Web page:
Photographs and Scanning
  • The Staubitz Archives will supply photographs for publication or personal use.
  • Photographs will not be loaned out for use. All photograph copies are and remain the property of Carthage College.
  • The copyright for a majority of the photographs in the Staubitz Archives is held by Carthage College. For the photographs which were not taken by employees of Carthage College, the copyright is held by the various studios or photographers. It is the responsibility of the requestor to verify copyright and gain permission for use on all photographs.
  • Supplying a photocopy or photograph is not an authorization to publish. See below for our rights and permissions statement.
  • The photograph credit line should read as follows: Photograph courtesy of the Staubitz Archives, Carthage College and/or “x” Collection, Staubitz Archives, Carthage College.

The Staubitz Archives staff appreciates donations of unique materials. If you have items that would help to document the life of the College, we encourage you to take the following steps:

  • Contact the Archives. The Archives staff works closely with donors to identify those materials that should be preserved. Please contact the Archives to discuss your materials’ eligibility. Due to staff and space limitations, the Archives cannot accept every donation.
  • Send your materials to the Archives. After working with donors to identify materials appropriate for preservation, staff will advise donors on transporting items to Staubitz Archives. The legal transfer of the materials from the donor to the Archives occurs when the donor reviews and signs a gift agreement formally making a gift of the collection to the Archives. Please refer to this Deed of Gift form when dropping off your donation to the archives.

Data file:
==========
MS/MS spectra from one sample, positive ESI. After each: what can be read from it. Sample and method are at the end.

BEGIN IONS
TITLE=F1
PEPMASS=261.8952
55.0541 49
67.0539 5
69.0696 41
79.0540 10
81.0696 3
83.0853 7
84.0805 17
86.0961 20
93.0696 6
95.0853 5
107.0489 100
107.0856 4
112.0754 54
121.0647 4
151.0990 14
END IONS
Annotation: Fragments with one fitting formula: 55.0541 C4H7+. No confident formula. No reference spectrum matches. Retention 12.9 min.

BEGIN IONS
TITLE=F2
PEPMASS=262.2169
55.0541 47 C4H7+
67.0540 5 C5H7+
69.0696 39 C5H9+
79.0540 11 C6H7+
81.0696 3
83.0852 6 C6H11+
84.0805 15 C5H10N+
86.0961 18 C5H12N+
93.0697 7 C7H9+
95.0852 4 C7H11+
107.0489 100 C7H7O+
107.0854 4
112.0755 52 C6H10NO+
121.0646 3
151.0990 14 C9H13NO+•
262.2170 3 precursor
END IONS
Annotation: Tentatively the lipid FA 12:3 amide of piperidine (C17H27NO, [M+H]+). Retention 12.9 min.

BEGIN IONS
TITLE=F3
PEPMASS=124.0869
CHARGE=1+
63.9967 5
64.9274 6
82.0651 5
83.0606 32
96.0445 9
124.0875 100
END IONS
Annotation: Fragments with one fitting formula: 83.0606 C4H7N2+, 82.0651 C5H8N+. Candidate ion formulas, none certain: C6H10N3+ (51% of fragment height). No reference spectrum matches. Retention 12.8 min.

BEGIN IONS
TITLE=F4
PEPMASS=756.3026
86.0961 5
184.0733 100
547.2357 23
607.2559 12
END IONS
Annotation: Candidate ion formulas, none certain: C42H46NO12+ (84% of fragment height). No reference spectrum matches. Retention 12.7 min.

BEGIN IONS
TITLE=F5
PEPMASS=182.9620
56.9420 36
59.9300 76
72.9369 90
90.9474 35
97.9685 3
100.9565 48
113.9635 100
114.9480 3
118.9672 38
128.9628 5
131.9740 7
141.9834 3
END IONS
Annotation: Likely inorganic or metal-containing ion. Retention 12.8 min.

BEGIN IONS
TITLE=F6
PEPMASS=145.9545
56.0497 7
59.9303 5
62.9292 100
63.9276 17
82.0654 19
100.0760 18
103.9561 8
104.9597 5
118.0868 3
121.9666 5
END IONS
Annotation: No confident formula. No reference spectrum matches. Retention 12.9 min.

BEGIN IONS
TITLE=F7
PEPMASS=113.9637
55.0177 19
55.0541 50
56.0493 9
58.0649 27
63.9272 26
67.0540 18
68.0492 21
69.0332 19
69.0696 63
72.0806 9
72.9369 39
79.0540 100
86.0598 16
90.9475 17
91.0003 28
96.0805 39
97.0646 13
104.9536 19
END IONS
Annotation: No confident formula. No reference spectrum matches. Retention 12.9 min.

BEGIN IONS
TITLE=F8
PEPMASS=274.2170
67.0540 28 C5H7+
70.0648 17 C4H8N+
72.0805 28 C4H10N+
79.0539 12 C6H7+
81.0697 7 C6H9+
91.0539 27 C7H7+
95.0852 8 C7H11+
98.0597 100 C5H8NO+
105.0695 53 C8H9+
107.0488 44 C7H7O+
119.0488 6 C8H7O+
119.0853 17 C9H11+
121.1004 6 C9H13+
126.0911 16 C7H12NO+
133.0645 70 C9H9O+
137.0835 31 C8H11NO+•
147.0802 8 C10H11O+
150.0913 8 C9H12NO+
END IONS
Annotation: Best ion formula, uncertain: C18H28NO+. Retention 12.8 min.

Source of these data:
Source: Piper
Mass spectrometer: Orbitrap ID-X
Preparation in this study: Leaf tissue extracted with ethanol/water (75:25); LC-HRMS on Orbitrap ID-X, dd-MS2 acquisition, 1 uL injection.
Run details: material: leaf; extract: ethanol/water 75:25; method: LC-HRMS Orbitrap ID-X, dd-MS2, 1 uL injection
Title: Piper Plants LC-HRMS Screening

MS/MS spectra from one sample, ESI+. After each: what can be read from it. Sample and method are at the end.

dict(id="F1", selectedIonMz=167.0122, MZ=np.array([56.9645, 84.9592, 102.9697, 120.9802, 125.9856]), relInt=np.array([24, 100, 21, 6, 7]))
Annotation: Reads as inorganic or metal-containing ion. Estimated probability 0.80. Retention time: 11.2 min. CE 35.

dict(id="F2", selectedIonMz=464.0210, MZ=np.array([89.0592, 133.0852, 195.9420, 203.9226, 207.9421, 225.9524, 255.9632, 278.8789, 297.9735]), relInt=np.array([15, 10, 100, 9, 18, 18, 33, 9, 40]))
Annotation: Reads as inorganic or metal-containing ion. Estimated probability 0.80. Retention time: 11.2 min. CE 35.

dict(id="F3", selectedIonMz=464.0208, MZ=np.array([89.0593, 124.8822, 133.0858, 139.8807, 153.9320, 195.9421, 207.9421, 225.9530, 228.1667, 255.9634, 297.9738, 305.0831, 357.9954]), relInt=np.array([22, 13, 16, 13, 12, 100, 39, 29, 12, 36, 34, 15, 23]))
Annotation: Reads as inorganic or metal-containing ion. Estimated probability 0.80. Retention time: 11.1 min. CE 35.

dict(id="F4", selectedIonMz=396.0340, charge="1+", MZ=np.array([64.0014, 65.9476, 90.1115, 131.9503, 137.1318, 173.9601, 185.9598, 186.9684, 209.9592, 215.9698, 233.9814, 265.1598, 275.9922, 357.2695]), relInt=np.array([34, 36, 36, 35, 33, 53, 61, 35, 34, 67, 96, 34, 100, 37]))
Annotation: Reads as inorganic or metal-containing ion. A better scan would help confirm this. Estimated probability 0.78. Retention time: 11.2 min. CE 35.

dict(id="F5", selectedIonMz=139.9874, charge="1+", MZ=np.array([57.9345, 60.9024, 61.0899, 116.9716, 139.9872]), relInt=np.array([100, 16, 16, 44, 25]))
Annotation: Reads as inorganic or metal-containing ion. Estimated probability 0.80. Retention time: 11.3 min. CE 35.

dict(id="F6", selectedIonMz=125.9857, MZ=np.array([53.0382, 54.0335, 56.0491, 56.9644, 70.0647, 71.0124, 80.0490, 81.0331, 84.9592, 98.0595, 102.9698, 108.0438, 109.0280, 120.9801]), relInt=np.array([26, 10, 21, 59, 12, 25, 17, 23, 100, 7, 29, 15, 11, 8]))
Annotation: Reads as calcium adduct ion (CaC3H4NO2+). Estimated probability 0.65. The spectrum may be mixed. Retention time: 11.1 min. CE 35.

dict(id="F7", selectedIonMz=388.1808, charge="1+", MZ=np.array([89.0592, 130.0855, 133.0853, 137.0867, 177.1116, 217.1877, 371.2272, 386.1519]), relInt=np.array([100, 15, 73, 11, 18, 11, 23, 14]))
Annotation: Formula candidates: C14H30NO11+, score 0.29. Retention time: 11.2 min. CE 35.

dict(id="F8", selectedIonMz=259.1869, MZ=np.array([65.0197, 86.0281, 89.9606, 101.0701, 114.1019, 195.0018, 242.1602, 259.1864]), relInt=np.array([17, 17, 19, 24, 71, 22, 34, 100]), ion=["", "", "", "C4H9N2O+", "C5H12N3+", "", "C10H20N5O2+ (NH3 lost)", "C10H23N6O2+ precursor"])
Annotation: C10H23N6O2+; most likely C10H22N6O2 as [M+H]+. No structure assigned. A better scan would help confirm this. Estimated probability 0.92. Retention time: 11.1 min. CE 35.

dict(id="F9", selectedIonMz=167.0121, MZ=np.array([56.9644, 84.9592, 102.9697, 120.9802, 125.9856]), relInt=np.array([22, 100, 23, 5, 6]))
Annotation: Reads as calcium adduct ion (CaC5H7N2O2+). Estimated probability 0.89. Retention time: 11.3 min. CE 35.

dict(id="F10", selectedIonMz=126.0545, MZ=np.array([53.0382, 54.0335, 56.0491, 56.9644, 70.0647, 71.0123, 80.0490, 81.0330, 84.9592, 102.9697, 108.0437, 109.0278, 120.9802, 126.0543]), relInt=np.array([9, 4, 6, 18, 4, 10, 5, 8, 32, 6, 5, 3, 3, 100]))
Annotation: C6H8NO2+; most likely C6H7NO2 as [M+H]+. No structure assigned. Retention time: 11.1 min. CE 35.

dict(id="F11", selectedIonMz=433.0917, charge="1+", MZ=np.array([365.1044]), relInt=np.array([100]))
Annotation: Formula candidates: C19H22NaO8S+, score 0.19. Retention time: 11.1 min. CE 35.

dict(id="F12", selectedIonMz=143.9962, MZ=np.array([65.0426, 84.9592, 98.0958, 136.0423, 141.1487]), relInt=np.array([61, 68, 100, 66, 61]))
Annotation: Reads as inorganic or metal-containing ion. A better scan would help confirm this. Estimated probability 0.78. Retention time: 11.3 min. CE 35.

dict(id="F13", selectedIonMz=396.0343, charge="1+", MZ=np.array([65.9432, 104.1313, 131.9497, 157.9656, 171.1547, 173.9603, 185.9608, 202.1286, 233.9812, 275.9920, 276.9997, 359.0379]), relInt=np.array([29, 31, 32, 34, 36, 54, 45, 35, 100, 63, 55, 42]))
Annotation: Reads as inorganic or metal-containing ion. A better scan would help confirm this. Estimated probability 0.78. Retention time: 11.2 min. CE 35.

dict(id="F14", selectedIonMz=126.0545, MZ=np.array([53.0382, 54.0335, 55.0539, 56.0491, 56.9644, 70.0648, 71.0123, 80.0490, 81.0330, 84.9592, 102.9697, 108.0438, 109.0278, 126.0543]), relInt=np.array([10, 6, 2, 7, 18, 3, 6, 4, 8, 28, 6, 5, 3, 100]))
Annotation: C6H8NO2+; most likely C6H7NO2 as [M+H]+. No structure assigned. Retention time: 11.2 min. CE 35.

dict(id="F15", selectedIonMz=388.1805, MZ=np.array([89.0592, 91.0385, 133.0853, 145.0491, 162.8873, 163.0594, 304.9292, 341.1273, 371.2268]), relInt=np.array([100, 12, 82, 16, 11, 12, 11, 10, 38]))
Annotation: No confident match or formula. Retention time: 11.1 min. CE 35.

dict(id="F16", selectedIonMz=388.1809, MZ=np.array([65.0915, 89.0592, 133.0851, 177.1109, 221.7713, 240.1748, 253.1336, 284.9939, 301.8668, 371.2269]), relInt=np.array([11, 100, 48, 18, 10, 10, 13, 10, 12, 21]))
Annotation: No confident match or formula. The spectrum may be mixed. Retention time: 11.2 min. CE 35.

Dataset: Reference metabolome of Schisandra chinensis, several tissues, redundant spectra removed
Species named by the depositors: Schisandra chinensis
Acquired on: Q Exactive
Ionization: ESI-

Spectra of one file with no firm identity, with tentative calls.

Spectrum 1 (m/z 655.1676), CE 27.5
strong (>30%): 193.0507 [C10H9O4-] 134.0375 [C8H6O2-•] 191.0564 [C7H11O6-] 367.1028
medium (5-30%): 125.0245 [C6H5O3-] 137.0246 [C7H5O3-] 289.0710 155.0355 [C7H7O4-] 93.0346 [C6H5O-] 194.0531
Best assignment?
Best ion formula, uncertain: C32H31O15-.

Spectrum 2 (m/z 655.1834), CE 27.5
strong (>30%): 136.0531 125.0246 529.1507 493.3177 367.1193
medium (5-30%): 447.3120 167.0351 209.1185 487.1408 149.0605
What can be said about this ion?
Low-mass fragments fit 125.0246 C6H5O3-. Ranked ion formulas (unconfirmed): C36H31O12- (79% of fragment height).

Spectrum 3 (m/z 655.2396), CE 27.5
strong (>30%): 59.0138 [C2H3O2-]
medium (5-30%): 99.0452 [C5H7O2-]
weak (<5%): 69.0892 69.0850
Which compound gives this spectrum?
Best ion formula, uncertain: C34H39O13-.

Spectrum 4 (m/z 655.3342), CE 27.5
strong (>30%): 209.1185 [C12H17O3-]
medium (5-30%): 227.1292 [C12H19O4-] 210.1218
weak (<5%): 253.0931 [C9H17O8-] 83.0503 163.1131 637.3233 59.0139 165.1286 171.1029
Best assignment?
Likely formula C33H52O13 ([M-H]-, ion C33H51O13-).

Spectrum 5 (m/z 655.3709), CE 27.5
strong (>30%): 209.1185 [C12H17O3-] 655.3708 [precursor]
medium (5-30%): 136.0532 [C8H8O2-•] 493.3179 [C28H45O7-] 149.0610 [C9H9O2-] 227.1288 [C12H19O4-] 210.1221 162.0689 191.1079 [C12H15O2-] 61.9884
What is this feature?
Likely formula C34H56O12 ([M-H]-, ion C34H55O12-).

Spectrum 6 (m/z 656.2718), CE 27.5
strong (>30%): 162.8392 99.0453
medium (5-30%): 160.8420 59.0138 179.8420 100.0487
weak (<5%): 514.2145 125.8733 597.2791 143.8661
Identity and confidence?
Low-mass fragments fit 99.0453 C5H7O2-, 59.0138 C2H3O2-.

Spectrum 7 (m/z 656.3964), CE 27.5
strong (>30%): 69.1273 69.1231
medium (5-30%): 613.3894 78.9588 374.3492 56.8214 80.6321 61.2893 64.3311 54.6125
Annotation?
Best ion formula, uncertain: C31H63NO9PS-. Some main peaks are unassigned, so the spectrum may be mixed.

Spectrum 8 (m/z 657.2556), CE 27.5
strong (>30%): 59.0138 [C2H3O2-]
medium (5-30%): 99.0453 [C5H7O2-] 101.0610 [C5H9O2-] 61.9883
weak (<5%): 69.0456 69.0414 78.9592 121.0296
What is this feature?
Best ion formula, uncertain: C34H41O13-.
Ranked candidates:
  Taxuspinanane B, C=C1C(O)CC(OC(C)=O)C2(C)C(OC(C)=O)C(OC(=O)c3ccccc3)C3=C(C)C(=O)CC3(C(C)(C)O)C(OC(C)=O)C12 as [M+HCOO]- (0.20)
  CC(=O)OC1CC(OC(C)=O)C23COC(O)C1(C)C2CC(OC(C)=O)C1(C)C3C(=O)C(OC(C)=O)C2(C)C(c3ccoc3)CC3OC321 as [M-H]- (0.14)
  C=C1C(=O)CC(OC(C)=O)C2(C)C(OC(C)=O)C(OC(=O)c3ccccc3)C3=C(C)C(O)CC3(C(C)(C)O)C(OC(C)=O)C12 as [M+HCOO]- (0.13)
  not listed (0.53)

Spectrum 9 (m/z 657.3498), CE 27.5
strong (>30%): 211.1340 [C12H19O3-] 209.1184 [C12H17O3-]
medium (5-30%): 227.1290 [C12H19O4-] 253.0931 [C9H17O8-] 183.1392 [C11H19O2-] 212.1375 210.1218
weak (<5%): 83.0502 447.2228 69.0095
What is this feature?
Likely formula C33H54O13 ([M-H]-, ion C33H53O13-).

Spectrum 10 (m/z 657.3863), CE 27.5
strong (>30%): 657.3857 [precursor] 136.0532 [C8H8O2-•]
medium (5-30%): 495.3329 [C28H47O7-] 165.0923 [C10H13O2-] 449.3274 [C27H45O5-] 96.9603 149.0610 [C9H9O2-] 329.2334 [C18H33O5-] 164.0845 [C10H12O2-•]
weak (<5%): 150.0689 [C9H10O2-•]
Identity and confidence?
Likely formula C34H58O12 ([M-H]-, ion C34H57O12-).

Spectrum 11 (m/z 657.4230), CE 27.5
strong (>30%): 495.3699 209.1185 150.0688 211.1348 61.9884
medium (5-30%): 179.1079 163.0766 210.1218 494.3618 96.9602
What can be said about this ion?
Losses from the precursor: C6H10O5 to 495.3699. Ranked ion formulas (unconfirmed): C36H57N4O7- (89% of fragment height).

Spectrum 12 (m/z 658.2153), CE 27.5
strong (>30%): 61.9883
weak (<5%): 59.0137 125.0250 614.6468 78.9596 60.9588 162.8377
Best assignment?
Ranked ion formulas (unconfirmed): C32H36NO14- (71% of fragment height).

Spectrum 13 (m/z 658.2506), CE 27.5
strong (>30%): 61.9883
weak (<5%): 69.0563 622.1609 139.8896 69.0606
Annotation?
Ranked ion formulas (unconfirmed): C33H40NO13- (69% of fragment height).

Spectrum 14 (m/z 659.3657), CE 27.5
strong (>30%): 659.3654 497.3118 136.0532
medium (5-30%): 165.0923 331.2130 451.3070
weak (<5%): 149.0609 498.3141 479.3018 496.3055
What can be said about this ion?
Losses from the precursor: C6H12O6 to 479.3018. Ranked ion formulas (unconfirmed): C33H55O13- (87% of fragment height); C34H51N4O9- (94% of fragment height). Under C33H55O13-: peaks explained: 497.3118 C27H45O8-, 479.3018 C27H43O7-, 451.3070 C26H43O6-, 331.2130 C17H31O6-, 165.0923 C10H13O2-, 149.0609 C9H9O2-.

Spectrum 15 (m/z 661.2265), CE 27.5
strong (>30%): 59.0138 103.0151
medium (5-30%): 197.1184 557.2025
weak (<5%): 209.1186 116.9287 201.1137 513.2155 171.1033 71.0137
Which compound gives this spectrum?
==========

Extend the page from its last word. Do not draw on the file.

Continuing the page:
• Student paper donations: Carthage students that want to donate papers to the Archives may submit this Student-Paper release form.

Rights and Permissions

Unless otherwise restricted by copyright or by the donor and agreed to by the Staubitz Archives at the time of acquisition, all literary rights are conveyed to the Staubitz Archives. Donations become the sole and irrevocable property of the Archives. All donor access and use restrictions will be specified in the donation agreement. The Archives can assume no responsibility for the abuse of literary or copyright restrictions by users of research materials.